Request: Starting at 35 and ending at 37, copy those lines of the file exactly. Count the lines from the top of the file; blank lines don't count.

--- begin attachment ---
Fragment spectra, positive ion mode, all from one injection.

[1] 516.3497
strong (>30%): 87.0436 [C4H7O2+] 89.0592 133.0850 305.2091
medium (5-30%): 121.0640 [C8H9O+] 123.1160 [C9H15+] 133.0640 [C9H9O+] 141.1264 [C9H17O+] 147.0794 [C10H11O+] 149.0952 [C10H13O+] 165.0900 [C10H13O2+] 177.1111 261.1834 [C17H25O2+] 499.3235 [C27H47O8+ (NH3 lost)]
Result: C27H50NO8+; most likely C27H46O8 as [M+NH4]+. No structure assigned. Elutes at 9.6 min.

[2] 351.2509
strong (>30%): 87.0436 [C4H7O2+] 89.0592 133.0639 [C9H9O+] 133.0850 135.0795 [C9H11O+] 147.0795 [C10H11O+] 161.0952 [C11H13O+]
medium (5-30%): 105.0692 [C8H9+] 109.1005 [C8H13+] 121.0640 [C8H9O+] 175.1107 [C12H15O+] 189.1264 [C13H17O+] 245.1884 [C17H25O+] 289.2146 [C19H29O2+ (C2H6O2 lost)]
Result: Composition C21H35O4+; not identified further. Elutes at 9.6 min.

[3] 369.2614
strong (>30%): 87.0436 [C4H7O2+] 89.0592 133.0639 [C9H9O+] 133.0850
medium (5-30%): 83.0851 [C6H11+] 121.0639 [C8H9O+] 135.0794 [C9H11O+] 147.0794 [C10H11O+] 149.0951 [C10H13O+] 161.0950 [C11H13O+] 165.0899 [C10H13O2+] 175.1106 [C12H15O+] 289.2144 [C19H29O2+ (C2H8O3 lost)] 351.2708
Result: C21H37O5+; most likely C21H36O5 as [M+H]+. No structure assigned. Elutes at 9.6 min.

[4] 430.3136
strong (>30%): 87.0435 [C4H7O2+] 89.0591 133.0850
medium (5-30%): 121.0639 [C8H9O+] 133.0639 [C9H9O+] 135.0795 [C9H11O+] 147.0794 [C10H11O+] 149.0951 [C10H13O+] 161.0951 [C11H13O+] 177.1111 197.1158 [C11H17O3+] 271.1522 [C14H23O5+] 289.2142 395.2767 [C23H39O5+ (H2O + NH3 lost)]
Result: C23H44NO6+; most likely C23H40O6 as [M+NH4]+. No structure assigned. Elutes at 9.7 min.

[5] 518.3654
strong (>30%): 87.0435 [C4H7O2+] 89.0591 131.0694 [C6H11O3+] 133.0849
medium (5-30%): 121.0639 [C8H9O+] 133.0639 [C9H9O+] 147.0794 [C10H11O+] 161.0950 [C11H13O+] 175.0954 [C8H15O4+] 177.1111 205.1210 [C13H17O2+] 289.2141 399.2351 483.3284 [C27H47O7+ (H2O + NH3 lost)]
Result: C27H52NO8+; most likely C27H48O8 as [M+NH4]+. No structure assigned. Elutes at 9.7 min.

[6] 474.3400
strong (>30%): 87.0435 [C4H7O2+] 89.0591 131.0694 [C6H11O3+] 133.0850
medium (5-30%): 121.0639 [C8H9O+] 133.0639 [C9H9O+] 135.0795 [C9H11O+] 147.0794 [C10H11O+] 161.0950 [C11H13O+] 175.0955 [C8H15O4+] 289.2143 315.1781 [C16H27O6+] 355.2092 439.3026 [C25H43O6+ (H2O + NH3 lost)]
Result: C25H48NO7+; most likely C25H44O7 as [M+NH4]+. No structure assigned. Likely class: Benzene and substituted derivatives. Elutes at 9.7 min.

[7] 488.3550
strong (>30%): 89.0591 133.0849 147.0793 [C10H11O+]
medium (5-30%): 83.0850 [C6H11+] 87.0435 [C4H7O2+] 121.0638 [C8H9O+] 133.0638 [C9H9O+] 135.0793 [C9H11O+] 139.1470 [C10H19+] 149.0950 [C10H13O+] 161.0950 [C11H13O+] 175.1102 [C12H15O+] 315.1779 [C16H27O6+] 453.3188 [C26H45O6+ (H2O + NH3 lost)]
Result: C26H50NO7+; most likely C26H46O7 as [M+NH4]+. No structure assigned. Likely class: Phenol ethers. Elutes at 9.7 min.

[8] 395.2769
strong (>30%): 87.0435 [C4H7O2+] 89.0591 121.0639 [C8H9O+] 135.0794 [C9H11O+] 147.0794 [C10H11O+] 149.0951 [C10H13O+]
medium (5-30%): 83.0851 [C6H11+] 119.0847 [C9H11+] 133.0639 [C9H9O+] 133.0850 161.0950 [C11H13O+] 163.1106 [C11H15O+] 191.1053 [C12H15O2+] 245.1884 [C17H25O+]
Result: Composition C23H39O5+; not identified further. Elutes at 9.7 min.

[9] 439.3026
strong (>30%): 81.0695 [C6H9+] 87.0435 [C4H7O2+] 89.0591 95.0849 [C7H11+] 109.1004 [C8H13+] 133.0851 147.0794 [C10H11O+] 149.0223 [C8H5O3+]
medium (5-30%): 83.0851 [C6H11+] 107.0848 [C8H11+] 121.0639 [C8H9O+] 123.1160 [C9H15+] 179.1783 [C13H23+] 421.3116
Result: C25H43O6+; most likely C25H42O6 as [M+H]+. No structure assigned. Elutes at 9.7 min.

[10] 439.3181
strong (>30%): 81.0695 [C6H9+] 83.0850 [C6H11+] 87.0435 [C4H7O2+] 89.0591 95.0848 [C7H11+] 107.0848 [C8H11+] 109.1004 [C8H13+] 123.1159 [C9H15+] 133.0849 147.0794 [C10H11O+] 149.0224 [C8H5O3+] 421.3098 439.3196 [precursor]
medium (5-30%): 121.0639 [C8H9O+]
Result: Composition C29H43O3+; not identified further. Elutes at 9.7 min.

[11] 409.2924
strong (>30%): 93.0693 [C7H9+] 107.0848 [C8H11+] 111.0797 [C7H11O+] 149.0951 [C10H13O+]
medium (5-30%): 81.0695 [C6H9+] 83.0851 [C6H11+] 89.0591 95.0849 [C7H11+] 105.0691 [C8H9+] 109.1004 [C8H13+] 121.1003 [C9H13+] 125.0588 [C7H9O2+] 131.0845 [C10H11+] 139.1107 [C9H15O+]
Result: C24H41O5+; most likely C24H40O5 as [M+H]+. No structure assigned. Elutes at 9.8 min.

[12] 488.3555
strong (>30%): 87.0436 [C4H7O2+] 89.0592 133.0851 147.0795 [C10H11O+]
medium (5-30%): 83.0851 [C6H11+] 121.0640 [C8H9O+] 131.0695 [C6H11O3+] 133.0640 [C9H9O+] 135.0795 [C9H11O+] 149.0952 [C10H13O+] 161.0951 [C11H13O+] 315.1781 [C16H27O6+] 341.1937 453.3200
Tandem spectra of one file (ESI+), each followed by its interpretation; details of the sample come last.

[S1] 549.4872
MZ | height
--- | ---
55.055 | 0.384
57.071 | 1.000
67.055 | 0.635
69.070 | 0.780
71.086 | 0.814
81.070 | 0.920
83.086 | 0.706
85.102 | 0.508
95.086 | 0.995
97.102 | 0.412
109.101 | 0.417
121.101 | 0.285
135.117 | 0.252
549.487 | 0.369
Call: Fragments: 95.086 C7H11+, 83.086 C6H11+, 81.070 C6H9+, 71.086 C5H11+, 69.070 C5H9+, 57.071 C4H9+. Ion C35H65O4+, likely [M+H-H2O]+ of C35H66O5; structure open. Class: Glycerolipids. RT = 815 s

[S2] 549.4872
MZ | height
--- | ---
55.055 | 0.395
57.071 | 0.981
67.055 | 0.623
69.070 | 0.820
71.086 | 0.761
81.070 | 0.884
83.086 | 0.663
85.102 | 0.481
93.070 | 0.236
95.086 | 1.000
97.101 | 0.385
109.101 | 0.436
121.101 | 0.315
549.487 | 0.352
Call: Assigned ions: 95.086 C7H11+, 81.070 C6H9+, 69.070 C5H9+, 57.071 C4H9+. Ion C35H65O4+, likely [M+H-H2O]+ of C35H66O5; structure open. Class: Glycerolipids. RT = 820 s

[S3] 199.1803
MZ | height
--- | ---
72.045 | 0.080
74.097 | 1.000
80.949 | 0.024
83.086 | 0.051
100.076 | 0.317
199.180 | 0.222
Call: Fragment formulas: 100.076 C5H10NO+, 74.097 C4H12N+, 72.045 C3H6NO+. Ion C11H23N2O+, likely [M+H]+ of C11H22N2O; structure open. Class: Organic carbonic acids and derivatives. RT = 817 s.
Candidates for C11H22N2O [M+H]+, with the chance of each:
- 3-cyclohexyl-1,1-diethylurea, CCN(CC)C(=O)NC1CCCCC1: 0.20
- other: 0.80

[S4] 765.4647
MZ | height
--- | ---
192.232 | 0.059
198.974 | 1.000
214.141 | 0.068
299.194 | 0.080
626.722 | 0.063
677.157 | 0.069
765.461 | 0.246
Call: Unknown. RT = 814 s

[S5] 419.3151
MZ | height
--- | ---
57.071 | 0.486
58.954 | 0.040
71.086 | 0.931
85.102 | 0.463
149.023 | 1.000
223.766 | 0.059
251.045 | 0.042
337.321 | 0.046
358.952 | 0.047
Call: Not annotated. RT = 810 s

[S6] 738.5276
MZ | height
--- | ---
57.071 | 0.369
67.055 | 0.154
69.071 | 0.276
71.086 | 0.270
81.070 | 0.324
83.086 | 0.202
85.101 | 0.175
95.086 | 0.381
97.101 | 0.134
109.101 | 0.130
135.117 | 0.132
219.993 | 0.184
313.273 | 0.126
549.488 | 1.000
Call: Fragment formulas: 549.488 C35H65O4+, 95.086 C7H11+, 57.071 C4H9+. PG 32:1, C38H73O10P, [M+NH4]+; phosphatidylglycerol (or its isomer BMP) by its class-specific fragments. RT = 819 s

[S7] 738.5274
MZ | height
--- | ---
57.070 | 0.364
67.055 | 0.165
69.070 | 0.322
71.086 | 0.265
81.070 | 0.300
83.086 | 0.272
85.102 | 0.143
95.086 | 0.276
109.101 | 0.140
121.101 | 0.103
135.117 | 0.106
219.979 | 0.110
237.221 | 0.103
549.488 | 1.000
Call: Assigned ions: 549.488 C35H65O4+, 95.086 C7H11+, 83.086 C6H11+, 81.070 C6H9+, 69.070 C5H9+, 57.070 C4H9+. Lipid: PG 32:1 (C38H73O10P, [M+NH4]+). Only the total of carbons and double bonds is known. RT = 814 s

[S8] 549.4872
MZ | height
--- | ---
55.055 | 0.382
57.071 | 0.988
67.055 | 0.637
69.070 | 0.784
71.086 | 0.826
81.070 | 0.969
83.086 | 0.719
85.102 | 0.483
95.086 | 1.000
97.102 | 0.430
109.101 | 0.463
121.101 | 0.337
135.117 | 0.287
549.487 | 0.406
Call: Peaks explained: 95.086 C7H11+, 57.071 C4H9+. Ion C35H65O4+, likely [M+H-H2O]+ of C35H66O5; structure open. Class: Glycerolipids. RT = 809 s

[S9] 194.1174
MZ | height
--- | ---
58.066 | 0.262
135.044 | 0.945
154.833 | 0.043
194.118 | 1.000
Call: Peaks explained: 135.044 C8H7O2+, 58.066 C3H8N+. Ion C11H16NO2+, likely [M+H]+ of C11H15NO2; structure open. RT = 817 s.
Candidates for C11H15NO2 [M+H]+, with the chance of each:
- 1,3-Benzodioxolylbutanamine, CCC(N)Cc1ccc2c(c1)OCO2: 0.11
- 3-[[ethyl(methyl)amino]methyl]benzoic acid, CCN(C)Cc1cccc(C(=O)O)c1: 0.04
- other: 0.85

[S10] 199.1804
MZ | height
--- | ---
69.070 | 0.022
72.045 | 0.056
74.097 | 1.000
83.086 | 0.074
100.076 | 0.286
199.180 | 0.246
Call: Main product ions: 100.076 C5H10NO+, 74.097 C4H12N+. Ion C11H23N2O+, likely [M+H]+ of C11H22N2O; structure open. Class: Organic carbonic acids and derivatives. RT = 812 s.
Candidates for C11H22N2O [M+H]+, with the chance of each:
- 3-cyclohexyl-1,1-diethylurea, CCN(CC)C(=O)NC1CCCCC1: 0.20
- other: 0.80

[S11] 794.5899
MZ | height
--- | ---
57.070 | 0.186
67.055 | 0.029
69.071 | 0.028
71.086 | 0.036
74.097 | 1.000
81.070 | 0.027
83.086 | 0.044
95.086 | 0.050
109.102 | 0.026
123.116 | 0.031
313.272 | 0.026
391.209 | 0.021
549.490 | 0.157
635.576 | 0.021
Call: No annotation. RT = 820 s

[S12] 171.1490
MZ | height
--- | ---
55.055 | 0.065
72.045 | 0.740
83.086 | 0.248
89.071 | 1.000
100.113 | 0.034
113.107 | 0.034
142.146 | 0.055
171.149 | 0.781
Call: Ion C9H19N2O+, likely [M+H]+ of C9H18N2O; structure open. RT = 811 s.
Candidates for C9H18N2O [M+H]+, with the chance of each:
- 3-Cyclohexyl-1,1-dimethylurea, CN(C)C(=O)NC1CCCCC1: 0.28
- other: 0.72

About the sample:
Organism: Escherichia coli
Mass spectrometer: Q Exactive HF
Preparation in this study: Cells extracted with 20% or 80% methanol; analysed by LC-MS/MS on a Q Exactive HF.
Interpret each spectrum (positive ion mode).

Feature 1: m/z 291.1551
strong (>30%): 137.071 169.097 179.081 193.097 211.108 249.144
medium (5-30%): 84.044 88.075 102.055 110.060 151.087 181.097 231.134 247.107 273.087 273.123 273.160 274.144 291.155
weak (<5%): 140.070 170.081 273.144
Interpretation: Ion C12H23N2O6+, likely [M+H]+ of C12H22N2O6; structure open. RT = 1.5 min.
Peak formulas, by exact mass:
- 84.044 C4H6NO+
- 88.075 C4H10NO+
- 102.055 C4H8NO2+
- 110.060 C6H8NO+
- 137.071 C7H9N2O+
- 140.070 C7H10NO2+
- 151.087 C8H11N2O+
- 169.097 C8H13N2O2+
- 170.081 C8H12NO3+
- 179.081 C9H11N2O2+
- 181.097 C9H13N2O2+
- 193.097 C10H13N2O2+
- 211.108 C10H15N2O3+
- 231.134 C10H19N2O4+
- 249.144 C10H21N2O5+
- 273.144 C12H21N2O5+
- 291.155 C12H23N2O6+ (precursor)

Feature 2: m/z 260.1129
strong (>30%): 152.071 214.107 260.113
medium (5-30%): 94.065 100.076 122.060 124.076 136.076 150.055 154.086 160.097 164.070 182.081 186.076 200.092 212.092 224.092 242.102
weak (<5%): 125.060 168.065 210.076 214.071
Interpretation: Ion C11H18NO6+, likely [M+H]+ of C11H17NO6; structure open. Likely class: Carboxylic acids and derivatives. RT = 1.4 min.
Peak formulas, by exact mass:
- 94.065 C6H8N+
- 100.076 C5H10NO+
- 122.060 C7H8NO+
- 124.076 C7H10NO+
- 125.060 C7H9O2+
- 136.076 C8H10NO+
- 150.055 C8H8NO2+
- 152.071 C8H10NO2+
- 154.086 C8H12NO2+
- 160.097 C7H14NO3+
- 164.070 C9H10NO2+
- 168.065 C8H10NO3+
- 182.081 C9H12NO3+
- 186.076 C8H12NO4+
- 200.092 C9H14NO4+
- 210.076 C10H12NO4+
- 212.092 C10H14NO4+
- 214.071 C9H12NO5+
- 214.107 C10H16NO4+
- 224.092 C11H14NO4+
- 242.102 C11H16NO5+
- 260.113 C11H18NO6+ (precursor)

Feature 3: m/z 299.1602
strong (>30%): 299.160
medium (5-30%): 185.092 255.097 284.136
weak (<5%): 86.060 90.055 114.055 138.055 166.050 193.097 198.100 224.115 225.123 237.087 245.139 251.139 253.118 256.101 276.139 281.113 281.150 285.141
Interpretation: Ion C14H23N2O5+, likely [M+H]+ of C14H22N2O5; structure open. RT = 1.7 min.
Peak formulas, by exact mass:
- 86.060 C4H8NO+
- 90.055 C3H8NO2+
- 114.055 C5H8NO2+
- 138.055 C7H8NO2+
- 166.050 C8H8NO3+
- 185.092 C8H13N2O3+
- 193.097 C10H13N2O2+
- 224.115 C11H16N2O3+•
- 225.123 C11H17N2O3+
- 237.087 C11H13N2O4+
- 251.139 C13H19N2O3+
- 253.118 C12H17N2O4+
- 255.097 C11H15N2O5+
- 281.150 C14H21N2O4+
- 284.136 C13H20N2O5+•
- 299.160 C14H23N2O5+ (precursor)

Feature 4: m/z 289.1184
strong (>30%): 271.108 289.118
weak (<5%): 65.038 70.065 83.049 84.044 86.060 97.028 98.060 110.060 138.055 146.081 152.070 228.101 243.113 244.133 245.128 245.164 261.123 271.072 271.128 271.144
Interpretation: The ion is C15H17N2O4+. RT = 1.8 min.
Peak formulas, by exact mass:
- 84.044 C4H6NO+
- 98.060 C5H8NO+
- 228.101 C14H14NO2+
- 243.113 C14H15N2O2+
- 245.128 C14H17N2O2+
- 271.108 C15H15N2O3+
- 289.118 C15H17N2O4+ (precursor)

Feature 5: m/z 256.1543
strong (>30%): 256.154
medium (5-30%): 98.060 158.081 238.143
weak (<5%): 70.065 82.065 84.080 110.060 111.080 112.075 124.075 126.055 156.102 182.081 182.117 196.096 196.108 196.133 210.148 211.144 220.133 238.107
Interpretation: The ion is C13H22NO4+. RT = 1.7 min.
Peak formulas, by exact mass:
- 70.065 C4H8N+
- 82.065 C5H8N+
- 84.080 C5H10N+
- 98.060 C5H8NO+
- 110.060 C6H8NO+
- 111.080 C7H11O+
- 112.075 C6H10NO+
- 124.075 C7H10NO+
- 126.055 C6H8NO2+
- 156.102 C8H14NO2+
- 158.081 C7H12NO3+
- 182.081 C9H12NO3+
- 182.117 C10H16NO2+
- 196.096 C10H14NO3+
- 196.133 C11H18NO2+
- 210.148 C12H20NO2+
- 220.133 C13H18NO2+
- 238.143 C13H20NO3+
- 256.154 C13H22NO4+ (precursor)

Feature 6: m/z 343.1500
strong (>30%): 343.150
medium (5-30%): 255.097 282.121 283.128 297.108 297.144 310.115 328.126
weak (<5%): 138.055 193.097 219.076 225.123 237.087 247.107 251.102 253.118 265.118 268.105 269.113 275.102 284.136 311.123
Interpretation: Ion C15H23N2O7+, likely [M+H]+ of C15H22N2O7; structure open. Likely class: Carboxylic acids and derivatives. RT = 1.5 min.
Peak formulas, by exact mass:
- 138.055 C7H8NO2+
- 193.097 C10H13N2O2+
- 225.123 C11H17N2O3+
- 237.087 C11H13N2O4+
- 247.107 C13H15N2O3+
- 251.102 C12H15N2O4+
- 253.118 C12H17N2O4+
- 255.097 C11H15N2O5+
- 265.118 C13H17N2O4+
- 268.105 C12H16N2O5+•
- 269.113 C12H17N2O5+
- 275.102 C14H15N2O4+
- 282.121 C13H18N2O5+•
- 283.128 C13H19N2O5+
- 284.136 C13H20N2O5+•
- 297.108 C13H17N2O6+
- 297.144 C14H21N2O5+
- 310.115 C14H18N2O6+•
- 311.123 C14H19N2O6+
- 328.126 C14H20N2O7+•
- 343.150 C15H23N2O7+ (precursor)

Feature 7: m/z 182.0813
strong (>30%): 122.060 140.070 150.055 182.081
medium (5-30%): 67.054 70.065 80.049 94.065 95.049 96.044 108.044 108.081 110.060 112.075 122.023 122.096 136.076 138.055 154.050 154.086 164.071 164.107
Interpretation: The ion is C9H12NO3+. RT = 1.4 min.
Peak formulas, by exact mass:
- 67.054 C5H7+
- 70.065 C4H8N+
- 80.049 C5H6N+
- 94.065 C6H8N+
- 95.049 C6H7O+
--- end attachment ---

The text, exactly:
strong (>30%): 81.0695 [C6H9+] 87.0435 [C4H7O2+] 89.0591 95.0849 [C7H11+] 109.1004 [C8H13+] 133.0851 147.0794 [C10H11O+] 149.0223 [C8H5O3+]
medium (5-30%): 83.0851 [C6H11+] 107.0848 [C8H11+] 121.0639 [C8H9O+] 123.1160 [C9H15+] 179.1783 [C13H23+] 421.3116
Result: C25H43O6+; most likely C25H42O6 as [M+H]+. No structure assigned. Elutes at 9.7 min.